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When your learning style no longer works

When your learning style no longer works

Have you ever considered what learning style you might have? I never really thought about it until it came up in a counselling module I was completing. Then it got me thinking; I am a clear visual learner, how am I managing to study now that I am legally blind?

What are the different learning styles

There are seven learning styles that are commonly referred to in research and education. They are:

  • Visual/Spatial learners prefer images, pictures diagrams or any other visual aid.
  • Aural learners prefer sound such as music.
  • Verbal/linguistic learners prefer listening to words such as speeches or presentations. They also prefer information presented in written form.
  • Physical or kinaesthetic learners are tactile, using their sense of touch.
  • Logical learners tend to be mathematical brains and learn through deduction and reasoning.

Usually a person has a combination of learning styles with a dominant style. For instance, I have always been a very visual learner;  to understand information I need to see it or picture it in some way, I remember things by conjuring an image in my mind. Techniques I used to study were all visual – mind maps, lists where I would remember the dot points in order because I could literally ‘see’ the list in my head. I would also consider myself logical as I would identify as a maths nerd and thrived on maths in school and now statistics at university. But this too I grasped through visualising equations in my head and doing visual calculations. You’re probably thinking,’ well she’s a bit stuffed now!’

How does a legally blind visual learner learn?

Well I owe it all to the brilliant capacity of our brain to ADAPT. Without adaptation I would not be functioning as well as I am. Another aspect that probably helps greatly is my determination to find a way to do things and then succeed. Since losing my vision my drive to succeed has sky rocketed.

Now some of you are probably thinking that even though I can’t see physically in front of me, surely I can still picture things in my mind. Unfortunately not.  As I’ve gained a blind spot in my central vision, my visual thoughts and memories have also gained a blind spot, even if they were experienced and stored long before I became blind. No matter how hard I try to picture a memory that damned blind spot is there!

This has meant I’ve had to learn new skills to aid my learning. The most useful and challenging has been aural skills. Transforming into an aural learner has been a frustrating experience and at times I want to throw the towel in. To try and concentrate and absorb hours of verbal diarrhoea in a shonky voice, often with mispronounced words, has been a battle. It often turns into monotone drone and I find myself waking up after falling asleep on my laptop. It is difficult to focus on simply listening to information being read by a computer. To top it off, statistical based subjects sound like they are in another language and I have to frequently re-listen to the same paragraphs, zoom in and try and decipher what the ramble means. I’m actually getting tired thinking about it!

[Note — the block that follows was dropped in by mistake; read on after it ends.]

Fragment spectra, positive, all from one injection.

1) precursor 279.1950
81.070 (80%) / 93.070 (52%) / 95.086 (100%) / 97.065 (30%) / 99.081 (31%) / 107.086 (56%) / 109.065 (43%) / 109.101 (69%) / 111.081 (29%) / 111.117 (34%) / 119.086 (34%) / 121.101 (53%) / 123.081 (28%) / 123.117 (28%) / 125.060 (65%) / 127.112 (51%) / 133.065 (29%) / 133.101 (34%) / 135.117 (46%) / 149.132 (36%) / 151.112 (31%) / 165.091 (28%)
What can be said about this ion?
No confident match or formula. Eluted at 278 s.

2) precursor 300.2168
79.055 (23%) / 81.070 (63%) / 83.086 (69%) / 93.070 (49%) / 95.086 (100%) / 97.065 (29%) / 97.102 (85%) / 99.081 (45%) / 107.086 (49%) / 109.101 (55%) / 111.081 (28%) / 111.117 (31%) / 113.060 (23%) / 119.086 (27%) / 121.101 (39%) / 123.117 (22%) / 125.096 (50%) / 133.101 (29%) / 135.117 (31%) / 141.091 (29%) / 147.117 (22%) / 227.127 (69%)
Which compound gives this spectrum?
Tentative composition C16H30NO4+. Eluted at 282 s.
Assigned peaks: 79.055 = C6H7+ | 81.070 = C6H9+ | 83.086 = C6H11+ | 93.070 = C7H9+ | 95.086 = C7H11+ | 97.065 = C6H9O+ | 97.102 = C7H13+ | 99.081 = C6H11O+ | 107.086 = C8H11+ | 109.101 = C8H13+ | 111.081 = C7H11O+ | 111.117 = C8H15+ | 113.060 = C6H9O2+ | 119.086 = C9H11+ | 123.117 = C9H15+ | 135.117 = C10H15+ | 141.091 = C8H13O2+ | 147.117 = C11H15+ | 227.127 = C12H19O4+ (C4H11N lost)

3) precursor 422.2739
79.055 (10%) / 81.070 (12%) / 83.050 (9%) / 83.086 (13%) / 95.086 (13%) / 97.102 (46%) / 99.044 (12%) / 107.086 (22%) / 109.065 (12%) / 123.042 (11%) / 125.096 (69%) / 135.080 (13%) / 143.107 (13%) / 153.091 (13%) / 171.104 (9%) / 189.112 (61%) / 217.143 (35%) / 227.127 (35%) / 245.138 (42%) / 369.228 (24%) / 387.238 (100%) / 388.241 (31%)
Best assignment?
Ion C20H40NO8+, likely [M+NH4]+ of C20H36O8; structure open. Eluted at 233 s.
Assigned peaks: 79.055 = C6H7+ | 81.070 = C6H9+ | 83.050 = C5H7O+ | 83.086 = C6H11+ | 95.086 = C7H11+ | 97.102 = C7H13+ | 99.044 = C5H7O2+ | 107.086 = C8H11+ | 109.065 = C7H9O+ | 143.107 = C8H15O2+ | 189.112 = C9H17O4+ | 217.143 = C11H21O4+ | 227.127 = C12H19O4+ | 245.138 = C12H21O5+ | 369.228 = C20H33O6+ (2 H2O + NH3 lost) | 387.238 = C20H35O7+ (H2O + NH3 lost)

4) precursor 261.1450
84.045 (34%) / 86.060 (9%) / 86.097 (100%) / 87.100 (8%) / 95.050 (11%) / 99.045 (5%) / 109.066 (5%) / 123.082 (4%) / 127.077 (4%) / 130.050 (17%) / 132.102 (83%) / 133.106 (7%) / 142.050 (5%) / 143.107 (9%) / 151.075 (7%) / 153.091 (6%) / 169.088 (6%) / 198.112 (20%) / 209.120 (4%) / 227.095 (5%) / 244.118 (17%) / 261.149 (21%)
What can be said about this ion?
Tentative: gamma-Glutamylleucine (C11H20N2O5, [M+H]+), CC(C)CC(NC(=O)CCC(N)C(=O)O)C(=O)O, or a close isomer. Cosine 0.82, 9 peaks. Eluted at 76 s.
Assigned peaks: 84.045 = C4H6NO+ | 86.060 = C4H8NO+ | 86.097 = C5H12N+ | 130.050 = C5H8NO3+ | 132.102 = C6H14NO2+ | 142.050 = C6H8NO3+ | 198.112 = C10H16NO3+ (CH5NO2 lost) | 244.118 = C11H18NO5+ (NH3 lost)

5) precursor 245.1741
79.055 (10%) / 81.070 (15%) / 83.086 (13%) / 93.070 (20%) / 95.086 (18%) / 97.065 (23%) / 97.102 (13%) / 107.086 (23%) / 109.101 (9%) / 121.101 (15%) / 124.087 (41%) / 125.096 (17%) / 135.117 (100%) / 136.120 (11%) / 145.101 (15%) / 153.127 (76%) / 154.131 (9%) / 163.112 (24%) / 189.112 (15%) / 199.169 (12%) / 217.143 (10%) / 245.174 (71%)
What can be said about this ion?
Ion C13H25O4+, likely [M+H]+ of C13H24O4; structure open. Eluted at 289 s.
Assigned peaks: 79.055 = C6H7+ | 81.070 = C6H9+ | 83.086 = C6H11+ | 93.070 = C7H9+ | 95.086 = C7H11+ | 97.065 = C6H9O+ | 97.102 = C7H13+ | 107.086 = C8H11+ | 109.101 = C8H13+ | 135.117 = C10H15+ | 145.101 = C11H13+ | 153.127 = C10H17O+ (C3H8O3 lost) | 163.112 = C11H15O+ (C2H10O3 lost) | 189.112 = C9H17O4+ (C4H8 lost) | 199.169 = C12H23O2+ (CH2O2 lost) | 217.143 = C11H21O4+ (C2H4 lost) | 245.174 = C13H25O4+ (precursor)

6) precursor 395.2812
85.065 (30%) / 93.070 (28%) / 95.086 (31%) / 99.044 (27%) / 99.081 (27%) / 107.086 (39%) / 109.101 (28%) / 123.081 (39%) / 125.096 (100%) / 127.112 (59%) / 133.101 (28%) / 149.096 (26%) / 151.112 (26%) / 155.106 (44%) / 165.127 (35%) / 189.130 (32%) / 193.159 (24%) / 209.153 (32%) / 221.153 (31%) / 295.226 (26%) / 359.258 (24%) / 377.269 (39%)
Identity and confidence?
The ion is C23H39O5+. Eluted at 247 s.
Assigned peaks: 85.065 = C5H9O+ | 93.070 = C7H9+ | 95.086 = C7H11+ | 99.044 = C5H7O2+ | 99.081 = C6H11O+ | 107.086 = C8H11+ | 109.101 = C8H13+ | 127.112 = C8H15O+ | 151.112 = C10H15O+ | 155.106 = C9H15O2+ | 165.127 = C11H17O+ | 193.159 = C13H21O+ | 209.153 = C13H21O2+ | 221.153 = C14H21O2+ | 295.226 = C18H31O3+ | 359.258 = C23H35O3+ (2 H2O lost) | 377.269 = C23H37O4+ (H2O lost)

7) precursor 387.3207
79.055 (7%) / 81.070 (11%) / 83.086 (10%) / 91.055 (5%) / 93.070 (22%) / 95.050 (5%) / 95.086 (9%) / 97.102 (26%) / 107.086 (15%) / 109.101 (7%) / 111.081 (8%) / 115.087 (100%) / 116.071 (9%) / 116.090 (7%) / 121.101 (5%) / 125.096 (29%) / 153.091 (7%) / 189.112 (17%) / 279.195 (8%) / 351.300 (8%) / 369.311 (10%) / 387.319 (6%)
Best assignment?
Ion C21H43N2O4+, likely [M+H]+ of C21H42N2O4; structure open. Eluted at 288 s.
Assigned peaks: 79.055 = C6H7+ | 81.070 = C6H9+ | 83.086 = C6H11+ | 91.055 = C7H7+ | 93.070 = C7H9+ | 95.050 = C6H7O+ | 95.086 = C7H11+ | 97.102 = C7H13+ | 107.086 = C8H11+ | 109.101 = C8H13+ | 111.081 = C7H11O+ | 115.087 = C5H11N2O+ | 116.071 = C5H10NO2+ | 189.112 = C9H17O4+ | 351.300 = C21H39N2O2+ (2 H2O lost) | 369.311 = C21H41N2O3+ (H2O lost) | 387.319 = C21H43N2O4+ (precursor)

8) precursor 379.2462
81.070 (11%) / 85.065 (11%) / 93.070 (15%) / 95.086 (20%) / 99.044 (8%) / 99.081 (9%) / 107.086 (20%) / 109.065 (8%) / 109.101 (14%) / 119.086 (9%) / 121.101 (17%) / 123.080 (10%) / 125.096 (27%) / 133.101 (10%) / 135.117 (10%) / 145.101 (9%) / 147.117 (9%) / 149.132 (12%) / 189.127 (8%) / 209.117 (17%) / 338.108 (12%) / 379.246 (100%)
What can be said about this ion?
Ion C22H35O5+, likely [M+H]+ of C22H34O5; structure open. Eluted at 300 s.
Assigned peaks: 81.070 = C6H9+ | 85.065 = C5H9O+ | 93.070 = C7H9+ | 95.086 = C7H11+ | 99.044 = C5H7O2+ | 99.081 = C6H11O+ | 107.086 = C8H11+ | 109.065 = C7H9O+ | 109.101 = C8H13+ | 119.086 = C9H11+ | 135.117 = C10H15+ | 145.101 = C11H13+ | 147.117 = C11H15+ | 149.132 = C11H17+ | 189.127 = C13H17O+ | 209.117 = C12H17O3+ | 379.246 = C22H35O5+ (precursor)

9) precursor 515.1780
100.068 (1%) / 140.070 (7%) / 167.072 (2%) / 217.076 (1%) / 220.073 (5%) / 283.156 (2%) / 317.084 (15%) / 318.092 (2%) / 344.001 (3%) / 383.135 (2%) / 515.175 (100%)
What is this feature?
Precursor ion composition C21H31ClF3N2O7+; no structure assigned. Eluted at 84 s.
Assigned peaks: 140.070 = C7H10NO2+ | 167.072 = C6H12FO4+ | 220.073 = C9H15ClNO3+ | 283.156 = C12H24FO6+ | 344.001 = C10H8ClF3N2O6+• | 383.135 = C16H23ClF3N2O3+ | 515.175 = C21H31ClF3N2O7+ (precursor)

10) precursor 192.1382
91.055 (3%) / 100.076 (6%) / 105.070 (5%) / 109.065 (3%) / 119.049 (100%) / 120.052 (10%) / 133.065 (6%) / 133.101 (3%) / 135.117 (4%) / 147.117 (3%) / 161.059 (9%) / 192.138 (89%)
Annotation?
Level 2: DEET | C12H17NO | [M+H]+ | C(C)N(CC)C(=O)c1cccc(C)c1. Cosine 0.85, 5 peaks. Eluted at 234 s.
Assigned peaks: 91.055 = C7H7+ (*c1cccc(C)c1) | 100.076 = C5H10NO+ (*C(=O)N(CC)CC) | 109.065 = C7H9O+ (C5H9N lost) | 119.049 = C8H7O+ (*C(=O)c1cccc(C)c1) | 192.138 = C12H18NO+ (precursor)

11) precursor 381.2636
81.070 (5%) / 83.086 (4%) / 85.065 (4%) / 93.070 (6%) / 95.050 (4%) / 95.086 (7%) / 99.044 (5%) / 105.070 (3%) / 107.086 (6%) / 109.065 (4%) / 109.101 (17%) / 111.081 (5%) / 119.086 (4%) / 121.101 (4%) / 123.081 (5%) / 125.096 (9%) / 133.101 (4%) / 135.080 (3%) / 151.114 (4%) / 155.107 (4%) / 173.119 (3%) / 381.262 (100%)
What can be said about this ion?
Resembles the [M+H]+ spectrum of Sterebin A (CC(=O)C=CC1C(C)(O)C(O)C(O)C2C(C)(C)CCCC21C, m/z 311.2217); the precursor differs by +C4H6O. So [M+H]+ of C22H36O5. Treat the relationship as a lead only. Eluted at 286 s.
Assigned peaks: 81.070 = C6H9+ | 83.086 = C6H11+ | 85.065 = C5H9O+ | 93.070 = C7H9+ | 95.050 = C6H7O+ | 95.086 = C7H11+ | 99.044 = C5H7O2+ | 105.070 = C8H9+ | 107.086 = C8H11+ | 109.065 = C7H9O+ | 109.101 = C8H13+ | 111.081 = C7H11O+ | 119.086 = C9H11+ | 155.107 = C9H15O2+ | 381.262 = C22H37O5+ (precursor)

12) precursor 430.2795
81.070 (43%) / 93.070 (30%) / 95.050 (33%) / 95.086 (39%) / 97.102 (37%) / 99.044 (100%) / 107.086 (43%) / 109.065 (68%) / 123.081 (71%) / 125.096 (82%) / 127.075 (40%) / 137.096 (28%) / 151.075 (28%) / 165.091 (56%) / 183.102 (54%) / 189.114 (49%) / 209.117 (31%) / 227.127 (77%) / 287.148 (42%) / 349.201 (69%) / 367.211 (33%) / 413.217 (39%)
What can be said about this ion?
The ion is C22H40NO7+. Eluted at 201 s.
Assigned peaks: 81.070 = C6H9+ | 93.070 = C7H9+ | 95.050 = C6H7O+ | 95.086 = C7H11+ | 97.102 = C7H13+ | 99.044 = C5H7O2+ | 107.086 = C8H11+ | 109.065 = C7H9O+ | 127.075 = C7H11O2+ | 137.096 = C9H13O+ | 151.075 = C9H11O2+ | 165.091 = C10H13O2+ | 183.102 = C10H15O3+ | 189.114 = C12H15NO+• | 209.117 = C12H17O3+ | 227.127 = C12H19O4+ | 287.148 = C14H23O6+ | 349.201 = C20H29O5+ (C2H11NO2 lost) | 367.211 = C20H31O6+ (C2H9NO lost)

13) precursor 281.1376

Tips for visual legally blind learners

My advice to others in my shoes would be to be patient with yourself. It takes time to adapt. If you have the option, ease back into study by taking one subject. Try a heap of different gadgets and tools that you might find useful. I’ve found that each year of studying my vision changes as do my needs. I am constantly using new apps or gadgets. Don’t be afraid to try new things, you might find something works better for you.

Get into the habit of listening to books, newspapers and other articles. Transferring to audiobooks for leisure was important for me as it helped focus my listening skills whilst listening to something I found interesting, so that when I had to do uni work I had learned how to focus my attention.

Break it down. I can’t stress enough how important it is to take breaks form studying and simply listening. The more frequent breaks I take, the more productive I am, the more I concentrate and the better work I do.

It most certainly is doable to change your learning style, even if has been your way of learning for over twenty years! It never ceases to amaze me how much we can adapt, especially when we aren’t even aware of it until we realise we are managing to do a task in a different way. I think it also comes down to not focusing on what you can’t do, and just simply trying and doing. This way you naturally adapt and find a way that works.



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